Last night, we told you about the dramatic move which executives of the Belize Sugar Cane Farmers took to voice a protest against Belize Sugar Industries and their parent company, American Sugar Refining: they walked en masse out of a stakeholders meeting.
As we’ve told you it’s in relation to bagasse, the bi-product of sugar production after the sugar cane has been processed. BSI’s subsidiary, BELCOGEN, uses this material to generate electricity which it then sells to BEL.
Currently, BSI reaps 100% of the profits it makes from that arrangement with BEL, but the Belize Sugar Cane Farmers Association wants a share in the earnings.
Today, 7News caught up with the Chairman of the Association’s Committee of Management, and he told us that the cane farmers deserve a piece of the pie because they provide the sugar cane, the raw material which ends up as bagasse:
Alfredo Ortega - Chairman, Committee of Management, BSCFA
"Bagasse is the fuel now for BELCOGEN. BELCOGEN is selling electricity to the national grid, and they are using electricity in the mill, which is produced by BELCOGEN. Now, what we're saying to them is that since you are using the bagasse that now has become a fuel, it has an economical value, let us share part of that economic value that it have. What is their response is that it's a waste, and we're telling them that it's not a waste; it has become bi-product that is generating economic value in the industry. It's a bi-product that comes out of the sugar cane, and we are getting paid for the sugar cane presently for the sugar that they take out of it, and the molasses. But now, we have the bagasse that is being used as fuel, so we are asking to give us a fair share out of that. They are making money out of electricity that they are selling to the national grid."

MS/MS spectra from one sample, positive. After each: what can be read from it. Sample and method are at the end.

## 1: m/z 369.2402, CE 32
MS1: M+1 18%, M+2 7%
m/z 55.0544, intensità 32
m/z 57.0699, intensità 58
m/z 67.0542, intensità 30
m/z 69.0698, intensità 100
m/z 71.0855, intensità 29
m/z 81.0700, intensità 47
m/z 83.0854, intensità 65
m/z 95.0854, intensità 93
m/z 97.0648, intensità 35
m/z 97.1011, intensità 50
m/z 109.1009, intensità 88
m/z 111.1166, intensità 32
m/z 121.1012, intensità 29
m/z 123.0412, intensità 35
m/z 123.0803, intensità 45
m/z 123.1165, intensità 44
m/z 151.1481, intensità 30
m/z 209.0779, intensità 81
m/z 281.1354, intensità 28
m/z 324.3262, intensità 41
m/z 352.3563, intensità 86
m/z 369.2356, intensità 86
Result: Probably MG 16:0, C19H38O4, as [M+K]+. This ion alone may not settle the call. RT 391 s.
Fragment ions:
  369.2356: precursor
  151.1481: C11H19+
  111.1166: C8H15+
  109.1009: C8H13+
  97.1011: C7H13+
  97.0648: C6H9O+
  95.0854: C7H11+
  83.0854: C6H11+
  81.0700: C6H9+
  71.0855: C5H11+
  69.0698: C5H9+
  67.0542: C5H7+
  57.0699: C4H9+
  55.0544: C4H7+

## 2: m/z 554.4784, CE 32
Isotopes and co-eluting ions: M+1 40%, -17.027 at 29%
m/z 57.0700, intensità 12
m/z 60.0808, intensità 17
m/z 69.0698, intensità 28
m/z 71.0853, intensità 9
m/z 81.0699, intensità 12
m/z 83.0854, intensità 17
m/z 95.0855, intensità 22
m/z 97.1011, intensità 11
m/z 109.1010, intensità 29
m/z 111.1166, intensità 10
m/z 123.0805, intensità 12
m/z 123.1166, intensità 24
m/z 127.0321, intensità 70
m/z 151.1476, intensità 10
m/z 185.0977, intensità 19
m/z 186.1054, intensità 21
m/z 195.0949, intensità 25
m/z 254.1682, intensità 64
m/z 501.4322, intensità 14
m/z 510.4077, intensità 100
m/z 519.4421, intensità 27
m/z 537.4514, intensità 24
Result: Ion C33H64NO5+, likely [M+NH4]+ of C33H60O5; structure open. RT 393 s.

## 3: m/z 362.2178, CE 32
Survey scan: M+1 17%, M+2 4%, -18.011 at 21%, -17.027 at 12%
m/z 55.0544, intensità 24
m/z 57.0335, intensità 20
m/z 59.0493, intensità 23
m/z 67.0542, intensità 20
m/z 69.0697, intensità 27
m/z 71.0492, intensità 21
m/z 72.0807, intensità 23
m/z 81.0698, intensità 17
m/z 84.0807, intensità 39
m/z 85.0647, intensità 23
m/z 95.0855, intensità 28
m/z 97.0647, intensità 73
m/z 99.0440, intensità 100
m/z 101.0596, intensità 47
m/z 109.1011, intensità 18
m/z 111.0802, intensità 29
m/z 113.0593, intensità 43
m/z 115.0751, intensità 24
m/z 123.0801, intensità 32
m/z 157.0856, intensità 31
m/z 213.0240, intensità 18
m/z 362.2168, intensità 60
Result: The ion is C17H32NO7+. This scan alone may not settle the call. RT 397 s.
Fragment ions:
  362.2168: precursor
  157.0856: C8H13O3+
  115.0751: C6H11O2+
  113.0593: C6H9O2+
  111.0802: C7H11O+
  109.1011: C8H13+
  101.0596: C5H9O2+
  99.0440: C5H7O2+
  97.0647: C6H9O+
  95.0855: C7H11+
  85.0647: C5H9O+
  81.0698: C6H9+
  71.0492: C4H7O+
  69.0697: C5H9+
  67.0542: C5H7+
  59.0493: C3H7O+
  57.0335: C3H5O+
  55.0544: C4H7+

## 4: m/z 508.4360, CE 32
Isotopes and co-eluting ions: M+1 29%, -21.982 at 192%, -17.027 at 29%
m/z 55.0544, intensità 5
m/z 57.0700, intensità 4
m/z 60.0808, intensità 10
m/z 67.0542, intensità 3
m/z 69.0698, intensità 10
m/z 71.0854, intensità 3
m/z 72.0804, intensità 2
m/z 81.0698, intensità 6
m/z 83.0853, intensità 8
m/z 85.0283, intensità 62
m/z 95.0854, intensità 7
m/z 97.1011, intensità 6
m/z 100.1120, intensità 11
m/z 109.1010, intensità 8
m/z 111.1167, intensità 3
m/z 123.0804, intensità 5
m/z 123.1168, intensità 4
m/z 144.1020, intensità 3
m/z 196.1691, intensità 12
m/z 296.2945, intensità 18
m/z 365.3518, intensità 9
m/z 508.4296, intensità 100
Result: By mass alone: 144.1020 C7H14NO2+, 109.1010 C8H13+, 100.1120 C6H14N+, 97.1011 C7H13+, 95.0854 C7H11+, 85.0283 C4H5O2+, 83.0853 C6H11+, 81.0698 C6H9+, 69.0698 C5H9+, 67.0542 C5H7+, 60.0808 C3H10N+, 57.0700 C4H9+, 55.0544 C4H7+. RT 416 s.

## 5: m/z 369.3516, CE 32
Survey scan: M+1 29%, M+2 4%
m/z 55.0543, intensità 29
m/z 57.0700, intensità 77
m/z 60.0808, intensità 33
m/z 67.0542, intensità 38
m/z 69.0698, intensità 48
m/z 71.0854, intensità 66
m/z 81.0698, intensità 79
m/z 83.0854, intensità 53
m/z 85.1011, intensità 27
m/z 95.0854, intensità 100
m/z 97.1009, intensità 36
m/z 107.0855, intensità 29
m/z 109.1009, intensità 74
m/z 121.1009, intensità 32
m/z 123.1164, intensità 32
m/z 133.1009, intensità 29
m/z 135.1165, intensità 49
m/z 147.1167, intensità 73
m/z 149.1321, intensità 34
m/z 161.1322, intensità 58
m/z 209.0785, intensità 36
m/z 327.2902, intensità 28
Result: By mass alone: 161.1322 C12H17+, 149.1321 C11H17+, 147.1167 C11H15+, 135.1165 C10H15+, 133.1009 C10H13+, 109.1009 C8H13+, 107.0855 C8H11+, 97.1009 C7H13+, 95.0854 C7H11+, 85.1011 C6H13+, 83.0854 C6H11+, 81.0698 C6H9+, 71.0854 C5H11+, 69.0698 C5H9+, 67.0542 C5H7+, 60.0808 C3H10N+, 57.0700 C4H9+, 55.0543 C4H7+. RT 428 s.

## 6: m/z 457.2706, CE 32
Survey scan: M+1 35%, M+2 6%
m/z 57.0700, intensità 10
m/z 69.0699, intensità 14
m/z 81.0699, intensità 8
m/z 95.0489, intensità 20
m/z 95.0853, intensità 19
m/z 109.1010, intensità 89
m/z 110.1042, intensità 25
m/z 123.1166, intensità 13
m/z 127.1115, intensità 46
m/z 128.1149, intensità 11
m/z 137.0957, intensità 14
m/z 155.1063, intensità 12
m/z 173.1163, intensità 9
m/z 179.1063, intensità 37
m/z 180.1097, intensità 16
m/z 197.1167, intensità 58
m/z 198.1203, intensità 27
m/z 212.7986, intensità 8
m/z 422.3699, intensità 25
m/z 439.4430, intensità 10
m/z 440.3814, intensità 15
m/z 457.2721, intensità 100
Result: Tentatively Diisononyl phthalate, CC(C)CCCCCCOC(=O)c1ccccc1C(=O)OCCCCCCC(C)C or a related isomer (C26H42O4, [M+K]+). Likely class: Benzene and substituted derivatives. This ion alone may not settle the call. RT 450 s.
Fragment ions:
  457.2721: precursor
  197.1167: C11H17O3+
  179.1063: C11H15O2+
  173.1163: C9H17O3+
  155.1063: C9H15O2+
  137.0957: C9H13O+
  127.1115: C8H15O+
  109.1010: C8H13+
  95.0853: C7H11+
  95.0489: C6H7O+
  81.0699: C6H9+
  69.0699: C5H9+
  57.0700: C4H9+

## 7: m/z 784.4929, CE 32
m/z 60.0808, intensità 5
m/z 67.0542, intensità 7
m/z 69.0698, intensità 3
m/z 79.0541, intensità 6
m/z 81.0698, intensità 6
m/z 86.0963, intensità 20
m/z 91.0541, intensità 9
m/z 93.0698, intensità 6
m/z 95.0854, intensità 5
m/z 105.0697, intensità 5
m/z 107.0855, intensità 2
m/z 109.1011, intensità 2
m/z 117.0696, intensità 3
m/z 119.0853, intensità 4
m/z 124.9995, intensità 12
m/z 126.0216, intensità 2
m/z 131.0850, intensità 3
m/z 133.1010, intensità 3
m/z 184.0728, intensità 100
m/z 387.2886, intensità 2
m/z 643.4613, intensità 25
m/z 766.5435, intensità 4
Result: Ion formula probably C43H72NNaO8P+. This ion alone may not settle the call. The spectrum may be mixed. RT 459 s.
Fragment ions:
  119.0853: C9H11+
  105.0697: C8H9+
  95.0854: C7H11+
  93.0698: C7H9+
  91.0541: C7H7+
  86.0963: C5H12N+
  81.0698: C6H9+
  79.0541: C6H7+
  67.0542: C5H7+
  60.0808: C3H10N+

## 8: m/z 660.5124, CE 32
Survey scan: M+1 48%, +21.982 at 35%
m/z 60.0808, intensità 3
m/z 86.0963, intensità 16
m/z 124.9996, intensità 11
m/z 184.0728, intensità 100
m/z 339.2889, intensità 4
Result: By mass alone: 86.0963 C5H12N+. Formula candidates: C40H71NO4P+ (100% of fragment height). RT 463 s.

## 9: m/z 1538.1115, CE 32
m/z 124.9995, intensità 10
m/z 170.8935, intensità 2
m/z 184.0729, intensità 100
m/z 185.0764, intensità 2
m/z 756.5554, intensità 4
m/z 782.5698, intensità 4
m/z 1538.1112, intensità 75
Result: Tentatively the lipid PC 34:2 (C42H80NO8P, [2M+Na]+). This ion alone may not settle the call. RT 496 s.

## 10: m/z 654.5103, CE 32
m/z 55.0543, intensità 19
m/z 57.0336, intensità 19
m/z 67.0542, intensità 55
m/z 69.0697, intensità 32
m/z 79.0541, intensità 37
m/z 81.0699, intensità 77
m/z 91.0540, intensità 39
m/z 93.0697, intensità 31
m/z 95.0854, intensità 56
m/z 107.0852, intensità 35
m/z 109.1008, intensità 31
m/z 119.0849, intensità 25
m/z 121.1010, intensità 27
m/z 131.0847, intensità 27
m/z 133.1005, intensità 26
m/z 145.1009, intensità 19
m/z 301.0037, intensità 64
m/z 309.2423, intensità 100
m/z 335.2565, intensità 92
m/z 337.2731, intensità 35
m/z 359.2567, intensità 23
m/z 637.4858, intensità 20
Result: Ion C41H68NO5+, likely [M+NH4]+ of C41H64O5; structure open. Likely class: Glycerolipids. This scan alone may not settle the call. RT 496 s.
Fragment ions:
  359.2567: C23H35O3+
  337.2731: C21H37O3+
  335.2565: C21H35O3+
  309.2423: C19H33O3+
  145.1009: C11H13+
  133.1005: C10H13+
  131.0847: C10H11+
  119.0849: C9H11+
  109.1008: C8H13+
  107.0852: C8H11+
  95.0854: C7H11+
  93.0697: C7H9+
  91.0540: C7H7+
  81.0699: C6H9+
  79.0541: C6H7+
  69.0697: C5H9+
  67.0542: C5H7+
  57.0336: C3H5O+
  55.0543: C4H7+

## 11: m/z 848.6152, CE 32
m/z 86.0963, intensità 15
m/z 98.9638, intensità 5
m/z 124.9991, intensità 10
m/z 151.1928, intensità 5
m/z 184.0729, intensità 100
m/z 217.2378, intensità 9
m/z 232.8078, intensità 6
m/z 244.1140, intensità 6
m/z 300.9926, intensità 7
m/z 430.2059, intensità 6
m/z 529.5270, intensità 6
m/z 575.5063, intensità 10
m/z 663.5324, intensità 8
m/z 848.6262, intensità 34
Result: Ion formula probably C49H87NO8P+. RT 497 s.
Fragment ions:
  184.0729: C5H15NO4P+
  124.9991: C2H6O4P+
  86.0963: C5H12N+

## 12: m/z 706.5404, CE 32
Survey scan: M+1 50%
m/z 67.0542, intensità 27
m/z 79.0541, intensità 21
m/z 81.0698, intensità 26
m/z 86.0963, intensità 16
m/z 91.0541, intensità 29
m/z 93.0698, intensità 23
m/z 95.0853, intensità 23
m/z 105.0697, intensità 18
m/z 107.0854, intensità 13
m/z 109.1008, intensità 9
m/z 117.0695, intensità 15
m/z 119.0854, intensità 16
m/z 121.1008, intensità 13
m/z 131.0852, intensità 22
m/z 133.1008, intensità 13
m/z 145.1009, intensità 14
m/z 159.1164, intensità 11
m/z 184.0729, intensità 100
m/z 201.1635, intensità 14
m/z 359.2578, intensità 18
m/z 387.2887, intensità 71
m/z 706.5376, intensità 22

"So they are refusing flatly to give any sort of revenue from that to the cane farmers?"
"Well, that is what they have said to us, a complete no, and that they cannot negotiate anything with us on that because bagasse is a waste. That is all we have gotten from them."
According to Ortega, BSI current position is a resounding refusal to allow the farmers to share in the revenue from bagasse. He adds that they’ve made several half-hearted attempts at negotiations on the issue, but their representative has consistently cancelled their meetings to negotiate, and then asked for a change in date. Unconfirmed Reports to the BSCFA is that in 2010 and 2011, BSI earned $11 million and $21 million consecutively from Bagasse.
7News made several attempts to contact the CEO of BSI, Joey Montalvo, but our calls and text messages requests went unanswered. We also visited the BSI offices in Orange Walk, but we were told that he was out of the office.